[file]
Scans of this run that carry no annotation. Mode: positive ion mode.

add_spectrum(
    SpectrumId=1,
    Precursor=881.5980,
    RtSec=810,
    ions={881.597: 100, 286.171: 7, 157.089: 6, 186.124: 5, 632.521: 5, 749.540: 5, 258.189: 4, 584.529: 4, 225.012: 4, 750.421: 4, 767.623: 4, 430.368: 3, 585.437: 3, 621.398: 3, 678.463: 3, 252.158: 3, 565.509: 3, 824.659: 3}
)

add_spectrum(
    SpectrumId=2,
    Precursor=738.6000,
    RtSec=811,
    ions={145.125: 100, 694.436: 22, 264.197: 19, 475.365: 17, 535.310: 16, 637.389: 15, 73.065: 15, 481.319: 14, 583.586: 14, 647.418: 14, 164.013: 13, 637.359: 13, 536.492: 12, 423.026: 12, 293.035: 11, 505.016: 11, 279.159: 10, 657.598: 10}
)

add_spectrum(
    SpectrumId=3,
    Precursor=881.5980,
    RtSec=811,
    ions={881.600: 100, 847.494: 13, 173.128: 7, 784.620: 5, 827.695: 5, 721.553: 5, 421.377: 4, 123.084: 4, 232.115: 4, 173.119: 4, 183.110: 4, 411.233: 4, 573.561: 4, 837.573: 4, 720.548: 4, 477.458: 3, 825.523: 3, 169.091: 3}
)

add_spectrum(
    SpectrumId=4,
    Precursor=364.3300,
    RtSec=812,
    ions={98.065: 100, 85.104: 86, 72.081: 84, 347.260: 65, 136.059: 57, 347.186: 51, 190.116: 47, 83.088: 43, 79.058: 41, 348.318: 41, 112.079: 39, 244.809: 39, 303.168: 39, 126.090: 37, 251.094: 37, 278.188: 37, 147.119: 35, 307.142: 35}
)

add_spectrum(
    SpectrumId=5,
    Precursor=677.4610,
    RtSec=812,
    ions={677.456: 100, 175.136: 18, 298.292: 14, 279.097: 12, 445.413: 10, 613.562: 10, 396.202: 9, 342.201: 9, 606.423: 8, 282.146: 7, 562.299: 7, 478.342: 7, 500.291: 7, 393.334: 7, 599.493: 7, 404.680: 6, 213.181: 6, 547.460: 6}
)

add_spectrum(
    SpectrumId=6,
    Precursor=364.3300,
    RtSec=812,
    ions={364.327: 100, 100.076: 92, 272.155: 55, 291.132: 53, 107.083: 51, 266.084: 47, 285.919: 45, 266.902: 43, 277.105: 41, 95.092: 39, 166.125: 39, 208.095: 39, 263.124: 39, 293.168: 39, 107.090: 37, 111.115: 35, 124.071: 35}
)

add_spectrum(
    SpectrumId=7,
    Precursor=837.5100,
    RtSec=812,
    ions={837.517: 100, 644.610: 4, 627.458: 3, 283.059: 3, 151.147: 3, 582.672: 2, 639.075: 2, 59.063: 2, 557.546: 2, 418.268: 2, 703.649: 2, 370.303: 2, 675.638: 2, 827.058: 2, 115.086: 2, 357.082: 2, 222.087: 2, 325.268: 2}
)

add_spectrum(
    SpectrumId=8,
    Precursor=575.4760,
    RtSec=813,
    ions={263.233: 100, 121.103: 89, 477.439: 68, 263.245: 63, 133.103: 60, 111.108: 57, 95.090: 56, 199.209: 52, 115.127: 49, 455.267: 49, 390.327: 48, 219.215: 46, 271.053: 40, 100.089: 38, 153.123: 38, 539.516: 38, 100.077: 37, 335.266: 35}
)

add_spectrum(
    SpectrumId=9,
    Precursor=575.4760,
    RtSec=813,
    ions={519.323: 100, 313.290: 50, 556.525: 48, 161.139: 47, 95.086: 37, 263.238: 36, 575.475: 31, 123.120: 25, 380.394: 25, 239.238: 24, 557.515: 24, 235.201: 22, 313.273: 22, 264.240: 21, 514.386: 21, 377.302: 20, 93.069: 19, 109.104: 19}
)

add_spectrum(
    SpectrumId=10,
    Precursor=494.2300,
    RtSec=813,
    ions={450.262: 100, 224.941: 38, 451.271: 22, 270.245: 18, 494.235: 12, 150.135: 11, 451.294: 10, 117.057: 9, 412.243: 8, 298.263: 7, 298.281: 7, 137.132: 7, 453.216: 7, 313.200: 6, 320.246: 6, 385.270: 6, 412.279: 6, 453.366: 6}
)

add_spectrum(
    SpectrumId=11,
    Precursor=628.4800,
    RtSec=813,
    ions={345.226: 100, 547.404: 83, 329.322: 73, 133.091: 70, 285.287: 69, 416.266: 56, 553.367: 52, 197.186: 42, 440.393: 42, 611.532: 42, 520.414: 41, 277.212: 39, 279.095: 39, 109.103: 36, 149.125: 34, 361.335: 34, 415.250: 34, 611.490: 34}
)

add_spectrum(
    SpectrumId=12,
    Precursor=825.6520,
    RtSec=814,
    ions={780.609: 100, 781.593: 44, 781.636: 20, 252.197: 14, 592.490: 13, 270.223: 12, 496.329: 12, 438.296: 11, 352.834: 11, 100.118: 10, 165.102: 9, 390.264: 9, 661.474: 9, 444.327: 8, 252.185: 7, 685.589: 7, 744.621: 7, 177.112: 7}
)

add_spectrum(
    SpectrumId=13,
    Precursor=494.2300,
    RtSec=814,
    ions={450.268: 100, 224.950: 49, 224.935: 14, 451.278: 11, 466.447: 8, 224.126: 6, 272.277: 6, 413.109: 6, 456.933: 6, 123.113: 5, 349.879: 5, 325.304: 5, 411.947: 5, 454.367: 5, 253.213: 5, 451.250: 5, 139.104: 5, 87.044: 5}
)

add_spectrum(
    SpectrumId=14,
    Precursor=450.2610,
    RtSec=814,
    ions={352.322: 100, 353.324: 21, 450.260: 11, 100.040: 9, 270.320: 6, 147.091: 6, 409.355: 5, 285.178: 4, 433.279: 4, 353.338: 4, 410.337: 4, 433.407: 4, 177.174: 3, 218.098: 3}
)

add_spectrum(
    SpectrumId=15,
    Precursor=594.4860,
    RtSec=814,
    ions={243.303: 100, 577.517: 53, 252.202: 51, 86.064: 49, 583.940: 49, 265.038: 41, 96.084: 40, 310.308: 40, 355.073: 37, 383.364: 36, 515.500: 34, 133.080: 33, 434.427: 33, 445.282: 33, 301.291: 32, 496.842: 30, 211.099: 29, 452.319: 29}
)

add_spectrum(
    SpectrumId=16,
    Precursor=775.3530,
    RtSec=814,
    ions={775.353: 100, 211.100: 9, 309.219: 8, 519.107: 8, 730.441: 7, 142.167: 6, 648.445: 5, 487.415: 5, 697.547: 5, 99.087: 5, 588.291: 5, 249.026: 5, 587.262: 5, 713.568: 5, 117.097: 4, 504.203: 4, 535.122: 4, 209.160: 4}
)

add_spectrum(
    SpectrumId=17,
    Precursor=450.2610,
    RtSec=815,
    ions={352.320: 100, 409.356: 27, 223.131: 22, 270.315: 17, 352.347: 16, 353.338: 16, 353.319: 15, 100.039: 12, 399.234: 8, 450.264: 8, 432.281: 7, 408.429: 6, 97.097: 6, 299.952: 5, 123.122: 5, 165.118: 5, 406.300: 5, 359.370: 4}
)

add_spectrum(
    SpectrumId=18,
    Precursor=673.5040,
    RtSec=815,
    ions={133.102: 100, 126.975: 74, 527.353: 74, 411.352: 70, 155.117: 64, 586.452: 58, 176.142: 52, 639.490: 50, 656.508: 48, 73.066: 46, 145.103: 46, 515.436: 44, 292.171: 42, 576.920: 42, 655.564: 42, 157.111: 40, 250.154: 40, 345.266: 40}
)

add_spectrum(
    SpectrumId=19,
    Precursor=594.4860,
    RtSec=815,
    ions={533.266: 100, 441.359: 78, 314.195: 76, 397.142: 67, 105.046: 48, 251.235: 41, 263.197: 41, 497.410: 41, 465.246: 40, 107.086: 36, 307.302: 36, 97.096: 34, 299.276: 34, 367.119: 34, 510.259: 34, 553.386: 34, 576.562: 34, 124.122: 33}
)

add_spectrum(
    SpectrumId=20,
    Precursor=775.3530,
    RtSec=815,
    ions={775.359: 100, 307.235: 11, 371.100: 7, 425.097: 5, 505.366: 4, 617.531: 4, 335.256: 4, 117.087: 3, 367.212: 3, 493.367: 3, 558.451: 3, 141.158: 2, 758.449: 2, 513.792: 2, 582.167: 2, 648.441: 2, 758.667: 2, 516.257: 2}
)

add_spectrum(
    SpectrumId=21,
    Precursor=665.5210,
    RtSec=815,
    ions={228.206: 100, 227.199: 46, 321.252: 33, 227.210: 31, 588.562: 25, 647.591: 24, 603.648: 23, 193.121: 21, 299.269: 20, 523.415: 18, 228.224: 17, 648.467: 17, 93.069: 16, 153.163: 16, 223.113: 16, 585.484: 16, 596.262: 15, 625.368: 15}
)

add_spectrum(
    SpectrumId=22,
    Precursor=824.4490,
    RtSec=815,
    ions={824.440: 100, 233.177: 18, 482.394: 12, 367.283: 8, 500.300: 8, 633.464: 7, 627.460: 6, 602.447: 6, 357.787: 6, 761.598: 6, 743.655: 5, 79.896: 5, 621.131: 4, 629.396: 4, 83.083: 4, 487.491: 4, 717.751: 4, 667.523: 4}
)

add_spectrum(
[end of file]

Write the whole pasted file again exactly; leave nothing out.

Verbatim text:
Scans of this run that carry no annotation. Mode: positive ion mode.

add_spectrum(
    SpectrumId=1,
    Precursor=881.5980,
    RtSec=810,
    ions={881.597: 100, 286.171: 7, 157.089: 6, 186.124: 5, 632.521: 5, 749.540: 5, 258.189: 4, 584.529: 4, 225.012: 4, 750.421: 4, 767.623: 4, 430.368: 3, 585.437: 3, 621.398: 3, 678.463: 3, 252.158: 3, 565.509: 3, 824.659: 3}
)

add_spectrum(
    SpectrumId=2,
    Precursor=738.6000,
    RtSec=811,
    ions={145.125: 100, 694.436: 22, 264.197: 19, 475.365: 17, 535.310: 16, 637.389: 15, 73.065: 15, 481.319: 14, 583.586: 14, 647.418: 14, 164.013: 13, 637.359: 13, 536.492: 12, 423.026: 12, 293.035: 11, 505.016: 11, 279.159: 10, 657.598: 10}
)

add_spectrum(
    SpectrumId=3,
    Precursor=881.5980,
    RtSec=811,
    ions={881.600: 100, 847.494: 13, 173.128: 7, 784.620: 5, 827.695: 5, 721.553: 5, 421.377: 4, 123.084: 4, 232.115: 4, 173.119: 4, 183.110: 4, 411.233: 4, 573.561: 4, 837.573: 4, 720.548: 4, 477.458: 3, 825.523: 3, 169.091: 3}
)

add_spectrum(
    SpectrumId=4,
    Precursor=364.3300,
    RtSec=812,
    ions={98.065: 100, 85.104: 86, 72.081: 84, 347.260: 65, 136.059: 57, 347.186: 51, 190.116: 47, 83.088: 43, 79.058: 41, 348.318: 41, 112.079: 39, 244.809: 39, 303.168: 39, 126.090: 37, 251.094: 37, 278.188: 37, 147.119: 35, 307.142: 35}
)

add_spectrum(
    SpectrumId=5,
    Precursor=677.4610,
    RtSec=812,
    ions={677.456: 100, 175.136: 18, 298.292: 14, 279.097: 12, 445.413: 10, 613.562: 10, 396.202: 9, 342.201: 9, 606.423: 8, 282.146: 7, 562.299: 7, 478.342: 7, 500.291: 7, 393.334: 7, 599.493: 7, 404.680: 6, 213.181: 6, 547.460: 6}
)

add_spectrum(
    SpectrumId=6,
    Precursor=364.3300,
    RtSec=812,
    ions={364.327: 100, 100.076: 92, 272.155: 55, 291.132: 53, 107.083: 51, 266.084: 47, 285.919: 45, 266.902: 43, 277.105: 41, 95.092: 39, 166.125: 39, 208.095: 39, 263.124: 39, 293.168: 39, 107.090: 37, 111.115: 35, 124.071: 35}
)

add_spectrum(
    SpectrumId=7,
    Precursor=837.5100,
    RtSec=812,
    ions={837.517: 100, 644.610: 4, 627.458: 3, 283.059: 3, 151.147: 3, 582.672: 2, 639.075: 2, 59.063: 2, 557.546: 2, 418.268: 2, 703.649: 2, 370.303: 2, 675.638: 2, 827.058: 2, 115.086: 2, 357.082: 2, 222.087: 2, 325.268: 2}
)

add_spectrum(
    SpectrumId=8,
    Precursor=575.4760,
    RtSec=813,
    ions={263.233: 100, 121.103: 89, 477.439: 68, 263.245: 63, 133.103: 60, 111.108: 57, 95.090: 56, 199.209: 52, 115.127: 49, 455.267: 49, 390.327: 48, 219.215: 46, 271.053: 40, 100.089: 38, 153.123: 38, 539.516: 38, 100.077: 37, 335.266: 35}
)

add_spectrum(
    SpectrumId=9,
    Precursor=575.4760,
    RtSec=813,
    ions={519.323: 100, 313.290: 50, 556.525: 48, 161.139: 47, 95.086: 37, 263.238: 36, 575.475: 31, 123.120: 25, 380.394: 25, 239.238: 24, 557.515: 24, 235.201: 22, 313.273: 22, 264.240: 21, 514.386: 21, 377.302: 20, 93.069: 19, 109.104: 19}
)

add_spectrum(
    SpectrumId=10,
    Precursor=494.2300,
    RtSec=813,
    ions={450.262: 100, 224.941: 38, 451.271: 22, 270.245: 18, 494.235: 12, 150.135: 11, 451.294: 10, 117.057: 9, 412.243: 8, 298.263: 7, 298.281: 7, 137.132: 7, 453.216: 7, 313.200: 6, 320.246: 6, 385.270: 6, 412.279: 6, 453.366: 6}
)

add_spectrum(
    SpectrumId=11,
    Precursor=628.4800,
    RtSec=813,
    ions={345.226: 100, 547.404: 83, 329.322: 73, 133.091: 70, 285.287: 69, 416.266: 56, 553.367: 52, 197.186: 42, 440.393: 42, 611.532: 42, 520.414: 41, 277.212: 39, 279.095: 39, 109.103: 36, 149.125: 34, 361.335: 34, 415.250: 34, 611.490: 34}
)

add_spectrum(
    SpectrumId=12,
    Precursor=825.6520,
    RtSec=814,
    ions={780.609: 100, 781.593: 44, 781.636: 20, 252.197: 14, 592.490: 13, 270.223: 12, 496.329: 12, 438.296: 11, 352.834: 11, 100.118: 10, 165.102: 9, 390.264: 9, 661.474: 9, 444.327: 8, 252.185: 7, 685.589: 7, 744.621: 7, 177.112: 7}
)

add_spectrum(
    SpectrumId=13,
    Precursor=494.2300,
    RtSec=814,
    ions={450.268: 100, 224.950: 49, 224.935: 14, 451.278: 11, 466.447: 8, 224.126: 6, 272.277: 6, 413.109: 6, 456.933: 6, 123.113: 5, 349.879: 5, 325.304: 5, 411.947: 5, 454.367: 5, 253.213: 5, 451.250: 5, 139.104: 5, 87.044: 5}
)

add_spectrum(
    SpectrumId=14,
    Precursor=450.2610,
    RtSec=814,
    ions={352.322: 100, 353.324: 21, 450.260: 11, 100.040: 9, 270.320: 6, 147.091: 6, 409.355: 5, 285.178: 4, 433.279: 4, 353.338: 4, 410.337: 4, 433.407: 4, 177.174: 3, 218.098: 3}
)

add_spectrum(
    SpectrumId=15,
    Precursor=594.4860,
    RtSec=814,
    ions={243.303: 100, 577.517: 53, 252.202: 51, 86.064: 49, 583.940: 49, 265.038: 41, 96.084: 40, 310.308: 40, 355.073: 37, 383.364: 36, 515.500: 34, 133.080: 33, 434.427: 33, 445.282: 33, 301.291: 32, 496.842: 30, 211.099: 29, 452.319: 29}
)

add_spectrum(
    SpectrumId=16,
    Precursor=775.3530,
    RtSec=814,
    ions={775.353: 100, 211.100: 9, 309.219: 8, 519.107: 8, 730.441: 7, 142.167: 6, 648.445: 5, 487.415: 5, 697.547: 5, 99.087: 5, 588.291: 5, 249.026: 5, 587.262: 5, 713.568: 5, 117.097: 4, 504.203: 4, 535.122: 4, 209.160: 4}
)

add_spectrum(
    SpectrumId=17,
    Precursor=450.2610,
    RtSec=815,
    ions={352.320: 100, 409.356: 27, 223.131: 22, 270.315: 17, 352.347: 16, 353.338: 16, 353.319: 15, 100.039: 12, 399.234: 8, 450.264: 8, 432.281: 7, 408.429: 6, 97.097: 6, 299.952: 5, 123.122: 5, 165.118: 5, 406.300: 5, 359.370: 4}
)

add_spectrum(
    SpectrumId=18,
    Precursor=673.5040,
    RtSec=815,
    ions={133.102: 100, 126.975: 74, 527.353: 74, 411.352: 70, 155.117: 64, 586.452: 58, 176.142: 52, 639.490: 50, 656.508: 48, 73.066: 46, 145.103: 46, 515.436: 44, 292.171: 42, 576.920: 42, 655.564: 42, 157.111: 40, 250.154: 40, 345.266: 40}
)

add_spectrum(
    SpectrumId=19,
    Precursor=594.4860,
    RtSec=815,
    ions={533.266: 100, 441.359: 78, 314.195: 76, 397.142: 67, 105.046: 48, 251.235: 41, 263.197: 41, 497.410: 41, 465.246: 40, 107.086: 36, 307.302: 36, 97.096: 34, 299.276: 34, 367.119: 34, 510.259: 34, 553.386: 34, 576.562: 34, 124.122: 33}
)

add_spectrum(
    SpectrumId=20,
    Precursor=775.3530,
    RtSec=815,
    ions={775.359: 100, 307.235: 11, 371.100: 7, 425.097: 5, 505.366: 4, 617.531: 4, 335.256: 4, 117.087: 3, 367.212: 3, 493.367: 3, 558.451: 3, 141.158: 2, 758.449: 2, 513.792: 2, 582.167: 2, 648.441: 2, 758.667: 2, 516.257: 2}
)

add_spectrum(
    SpectrumId=21,
    Precursor=665.5210,
    RtSec=815,
    ions={228.206: 100, 227.199: 46, 321.252: 33, 227.210: 31, 588.562: 25, 647.591: 24, 603.648: 23, 193.121: 21, 299.269: 20, 523.415: 18, 228.224: 17, 648.467: 17, 93.069: 16, 153.163: 16, 223.113: 16, 585.484: 16, 596.262: 15, 625.368: 15}
)

add_spectrum(
    SpectrumId=22,
    Precursor=824.4490,
    RtSec=815,
    ions={824.440: 100, 233.177: 18, 482.394: 12, 367.283: 8, 500.300: 8, 633.464: 7, 627.460: 6, 602.447: 6, 357.787: 6, 761.598: 6, 743.655: 5, 79.896: 5, 621.131: 4, 629.396: 4, 83.083: 4, 487.491: 4, 717.751: 4, 667.523: 4}
)

add_spectrum(